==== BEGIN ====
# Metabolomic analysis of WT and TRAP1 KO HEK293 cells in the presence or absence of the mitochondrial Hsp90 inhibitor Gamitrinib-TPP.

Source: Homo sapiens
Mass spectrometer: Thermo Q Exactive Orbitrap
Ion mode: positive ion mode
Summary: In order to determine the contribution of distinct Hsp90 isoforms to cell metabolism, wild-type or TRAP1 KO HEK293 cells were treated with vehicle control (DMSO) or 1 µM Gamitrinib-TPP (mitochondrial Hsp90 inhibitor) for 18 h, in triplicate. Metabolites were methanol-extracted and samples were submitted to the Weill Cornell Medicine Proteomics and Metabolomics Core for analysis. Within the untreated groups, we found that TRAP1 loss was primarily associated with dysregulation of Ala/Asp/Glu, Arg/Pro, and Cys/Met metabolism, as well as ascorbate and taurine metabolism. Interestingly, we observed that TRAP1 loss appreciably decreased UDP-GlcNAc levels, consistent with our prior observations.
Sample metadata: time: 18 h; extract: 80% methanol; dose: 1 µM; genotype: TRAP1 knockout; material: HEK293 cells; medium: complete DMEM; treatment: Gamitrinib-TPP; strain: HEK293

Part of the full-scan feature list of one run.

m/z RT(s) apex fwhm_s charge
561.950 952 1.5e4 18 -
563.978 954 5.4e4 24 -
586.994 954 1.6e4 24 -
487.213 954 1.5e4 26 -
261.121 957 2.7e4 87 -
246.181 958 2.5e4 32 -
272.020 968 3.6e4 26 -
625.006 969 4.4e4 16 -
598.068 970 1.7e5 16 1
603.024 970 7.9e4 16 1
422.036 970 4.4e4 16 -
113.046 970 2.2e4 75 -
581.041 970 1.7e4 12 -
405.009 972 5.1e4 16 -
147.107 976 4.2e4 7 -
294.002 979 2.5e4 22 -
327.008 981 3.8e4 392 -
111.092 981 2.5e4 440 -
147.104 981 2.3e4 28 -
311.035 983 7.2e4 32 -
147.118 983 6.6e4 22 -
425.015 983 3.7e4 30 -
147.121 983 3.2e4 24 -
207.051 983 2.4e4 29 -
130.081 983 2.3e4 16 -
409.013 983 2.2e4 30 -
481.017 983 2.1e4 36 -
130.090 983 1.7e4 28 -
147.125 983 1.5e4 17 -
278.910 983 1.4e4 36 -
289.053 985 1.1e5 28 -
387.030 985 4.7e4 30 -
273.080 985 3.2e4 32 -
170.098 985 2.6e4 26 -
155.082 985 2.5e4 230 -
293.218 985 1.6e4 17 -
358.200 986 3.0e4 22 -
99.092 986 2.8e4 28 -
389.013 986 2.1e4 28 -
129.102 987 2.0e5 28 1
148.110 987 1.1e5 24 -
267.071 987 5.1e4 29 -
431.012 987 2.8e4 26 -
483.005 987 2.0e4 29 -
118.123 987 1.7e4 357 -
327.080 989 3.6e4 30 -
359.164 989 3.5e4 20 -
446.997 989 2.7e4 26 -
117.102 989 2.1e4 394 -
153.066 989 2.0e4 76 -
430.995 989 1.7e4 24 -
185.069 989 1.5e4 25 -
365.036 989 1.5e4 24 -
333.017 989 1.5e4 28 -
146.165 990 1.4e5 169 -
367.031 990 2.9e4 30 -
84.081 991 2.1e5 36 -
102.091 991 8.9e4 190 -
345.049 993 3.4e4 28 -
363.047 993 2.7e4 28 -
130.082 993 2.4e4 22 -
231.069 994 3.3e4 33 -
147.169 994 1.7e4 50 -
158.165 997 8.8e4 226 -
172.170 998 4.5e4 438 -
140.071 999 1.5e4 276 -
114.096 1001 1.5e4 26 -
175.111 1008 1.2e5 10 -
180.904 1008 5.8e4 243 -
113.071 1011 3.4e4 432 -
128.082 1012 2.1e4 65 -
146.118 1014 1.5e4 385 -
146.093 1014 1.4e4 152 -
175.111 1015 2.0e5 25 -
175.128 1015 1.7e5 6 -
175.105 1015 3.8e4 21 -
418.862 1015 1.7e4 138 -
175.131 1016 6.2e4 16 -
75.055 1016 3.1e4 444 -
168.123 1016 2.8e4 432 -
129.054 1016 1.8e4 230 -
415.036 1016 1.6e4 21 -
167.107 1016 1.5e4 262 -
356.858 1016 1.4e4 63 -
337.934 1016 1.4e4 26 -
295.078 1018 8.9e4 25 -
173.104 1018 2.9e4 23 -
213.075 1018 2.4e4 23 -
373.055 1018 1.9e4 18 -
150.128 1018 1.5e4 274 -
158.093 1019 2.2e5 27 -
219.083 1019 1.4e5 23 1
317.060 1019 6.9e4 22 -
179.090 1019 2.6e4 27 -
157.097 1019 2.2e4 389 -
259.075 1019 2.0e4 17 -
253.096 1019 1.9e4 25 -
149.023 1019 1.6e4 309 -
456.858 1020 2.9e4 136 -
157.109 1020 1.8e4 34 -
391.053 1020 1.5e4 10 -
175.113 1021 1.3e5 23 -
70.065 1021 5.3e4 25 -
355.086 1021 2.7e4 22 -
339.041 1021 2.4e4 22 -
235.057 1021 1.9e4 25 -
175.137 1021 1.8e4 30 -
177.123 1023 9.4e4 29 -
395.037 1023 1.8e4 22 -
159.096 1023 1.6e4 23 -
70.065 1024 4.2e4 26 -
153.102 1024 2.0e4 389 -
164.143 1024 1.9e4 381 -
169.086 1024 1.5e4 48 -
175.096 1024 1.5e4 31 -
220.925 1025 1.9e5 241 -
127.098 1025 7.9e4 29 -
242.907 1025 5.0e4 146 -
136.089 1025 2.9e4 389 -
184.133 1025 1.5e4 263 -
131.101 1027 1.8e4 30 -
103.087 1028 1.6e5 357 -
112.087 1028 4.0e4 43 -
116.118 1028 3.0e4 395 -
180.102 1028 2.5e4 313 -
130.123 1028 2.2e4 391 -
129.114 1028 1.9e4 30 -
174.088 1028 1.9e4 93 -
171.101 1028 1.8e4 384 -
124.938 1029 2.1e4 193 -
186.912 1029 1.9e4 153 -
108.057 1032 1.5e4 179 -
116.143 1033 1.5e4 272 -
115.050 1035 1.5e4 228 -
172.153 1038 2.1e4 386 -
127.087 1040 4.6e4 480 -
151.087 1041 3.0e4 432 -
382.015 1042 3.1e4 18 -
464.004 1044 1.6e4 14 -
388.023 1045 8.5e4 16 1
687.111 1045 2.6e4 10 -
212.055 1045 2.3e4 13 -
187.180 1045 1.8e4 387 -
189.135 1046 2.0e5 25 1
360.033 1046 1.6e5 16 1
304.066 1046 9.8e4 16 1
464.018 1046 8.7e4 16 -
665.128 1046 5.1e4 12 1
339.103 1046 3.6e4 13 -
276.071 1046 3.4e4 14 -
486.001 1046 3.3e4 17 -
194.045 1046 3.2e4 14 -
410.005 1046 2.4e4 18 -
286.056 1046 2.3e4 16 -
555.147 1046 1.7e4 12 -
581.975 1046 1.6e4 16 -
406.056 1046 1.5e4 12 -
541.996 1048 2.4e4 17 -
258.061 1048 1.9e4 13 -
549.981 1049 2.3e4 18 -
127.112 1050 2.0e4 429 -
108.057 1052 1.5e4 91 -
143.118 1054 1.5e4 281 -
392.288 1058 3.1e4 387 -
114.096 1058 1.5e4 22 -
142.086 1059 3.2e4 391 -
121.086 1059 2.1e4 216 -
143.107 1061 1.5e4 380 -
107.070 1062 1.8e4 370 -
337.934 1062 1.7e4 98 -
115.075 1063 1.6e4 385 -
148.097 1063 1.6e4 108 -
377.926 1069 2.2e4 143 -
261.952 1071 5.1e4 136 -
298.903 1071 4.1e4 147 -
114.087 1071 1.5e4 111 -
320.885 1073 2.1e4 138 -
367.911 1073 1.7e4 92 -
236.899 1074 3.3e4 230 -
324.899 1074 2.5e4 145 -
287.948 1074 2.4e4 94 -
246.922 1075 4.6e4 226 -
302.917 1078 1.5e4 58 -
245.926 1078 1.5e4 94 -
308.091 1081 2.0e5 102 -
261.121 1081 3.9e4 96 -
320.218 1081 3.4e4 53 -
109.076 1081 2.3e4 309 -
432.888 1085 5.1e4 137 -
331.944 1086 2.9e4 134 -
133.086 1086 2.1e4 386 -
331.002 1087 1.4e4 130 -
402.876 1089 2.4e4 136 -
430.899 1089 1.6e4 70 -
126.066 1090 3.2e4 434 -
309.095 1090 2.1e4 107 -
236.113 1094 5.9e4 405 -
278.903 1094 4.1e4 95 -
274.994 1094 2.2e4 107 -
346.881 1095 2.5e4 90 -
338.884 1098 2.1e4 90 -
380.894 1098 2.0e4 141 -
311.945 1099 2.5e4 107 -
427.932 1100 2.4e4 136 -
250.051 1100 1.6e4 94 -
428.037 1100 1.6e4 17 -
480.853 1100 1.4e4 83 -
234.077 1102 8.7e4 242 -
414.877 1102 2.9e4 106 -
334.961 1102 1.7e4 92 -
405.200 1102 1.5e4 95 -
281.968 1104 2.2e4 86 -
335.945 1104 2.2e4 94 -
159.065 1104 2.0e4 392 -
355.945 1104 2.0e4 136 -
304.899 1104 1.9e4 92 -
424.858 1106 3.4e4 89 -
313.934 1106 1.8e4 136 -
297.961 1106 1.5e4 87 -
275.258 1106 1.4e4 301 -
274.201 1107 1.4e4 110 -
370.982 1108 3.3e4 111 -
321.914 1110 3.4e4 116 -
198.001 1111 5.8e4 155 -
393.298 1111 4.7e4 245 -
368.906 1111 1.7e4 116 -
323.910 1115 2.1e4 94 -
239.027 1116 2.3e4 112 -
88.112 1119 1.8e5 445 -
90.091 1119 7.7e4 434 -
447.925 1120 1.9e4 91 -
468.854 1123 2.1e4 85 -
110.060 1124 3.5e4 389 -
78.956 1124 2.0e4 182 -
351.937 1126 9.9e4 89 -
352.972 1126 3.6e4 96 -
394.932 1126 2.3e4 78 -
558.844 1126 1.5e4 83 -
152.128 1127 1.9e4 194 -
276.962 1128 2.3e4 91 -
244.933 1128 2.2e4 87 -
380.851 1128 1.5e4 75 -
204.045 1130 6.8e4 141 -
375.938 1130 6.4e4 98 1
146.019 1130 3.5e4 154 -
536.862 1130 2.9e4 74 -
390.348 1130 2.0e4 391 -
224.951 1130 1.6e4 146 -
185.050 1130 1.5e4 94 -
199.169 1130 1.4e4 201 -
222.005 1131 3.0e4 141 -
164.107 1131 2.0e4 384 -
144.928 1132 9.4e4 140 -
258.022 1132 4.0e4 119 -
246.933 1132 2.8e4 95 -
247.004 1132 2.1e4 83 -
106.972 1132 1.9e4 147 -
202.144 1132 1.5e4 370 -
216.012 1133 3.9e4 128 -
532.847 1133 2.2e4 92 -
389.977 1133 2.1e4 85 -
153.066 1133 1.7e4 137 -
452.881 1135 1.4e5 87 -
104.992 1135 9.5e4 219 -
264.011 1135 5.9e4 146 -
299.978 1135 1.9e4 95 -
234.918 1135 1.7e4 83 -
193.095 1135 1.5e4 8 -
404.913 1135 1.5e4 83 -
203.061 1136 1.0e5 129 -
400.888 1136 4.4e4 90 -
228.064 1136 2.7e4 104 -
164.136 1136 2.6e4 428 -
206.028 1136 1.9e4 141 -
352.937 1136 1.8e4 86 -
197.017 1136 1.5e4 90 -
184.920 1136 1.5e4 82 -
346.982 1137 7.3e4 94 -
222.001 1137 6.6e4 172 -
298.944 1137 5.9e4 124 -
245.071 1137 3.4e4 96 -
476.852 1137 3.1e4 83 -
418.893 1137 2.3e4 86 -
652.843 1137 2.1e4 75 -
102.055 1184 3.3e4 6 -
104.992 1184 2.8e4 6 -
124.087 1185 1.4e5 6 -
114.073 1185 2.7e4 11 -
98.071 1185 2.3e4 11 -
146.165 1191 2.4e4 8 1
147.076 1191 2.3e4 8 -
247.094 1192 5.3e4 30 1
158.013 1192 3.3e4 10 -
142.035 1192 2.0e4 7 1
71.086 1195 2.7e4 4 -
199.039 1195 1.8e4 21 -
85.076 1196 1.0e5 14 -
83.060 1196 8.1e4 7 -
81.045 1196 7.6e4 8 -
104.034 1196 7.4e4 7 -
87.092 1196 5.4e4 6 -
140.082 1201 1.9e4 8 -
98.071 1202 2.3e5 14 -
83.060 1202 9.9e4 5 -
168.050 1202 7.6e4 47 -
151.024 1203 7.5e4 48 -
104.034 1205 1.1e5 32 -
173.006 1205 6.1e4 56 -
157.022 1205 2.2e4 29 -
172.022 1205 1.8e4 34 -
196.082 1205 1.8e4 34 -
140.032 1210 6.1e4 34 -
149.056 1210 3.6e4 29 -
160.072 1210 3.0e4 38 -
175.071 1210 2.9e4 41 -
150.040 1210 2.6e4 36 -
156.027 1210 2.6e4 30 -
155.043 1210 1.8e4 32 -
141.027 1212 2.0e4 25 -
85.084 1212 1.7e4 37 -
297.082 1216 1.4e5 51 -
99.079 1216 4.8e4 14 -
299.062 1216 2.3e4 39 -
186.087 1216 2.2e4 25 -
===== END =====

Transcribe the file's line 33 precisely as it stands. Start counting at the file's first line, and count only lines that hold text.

130.081 983 2.3e4 16 -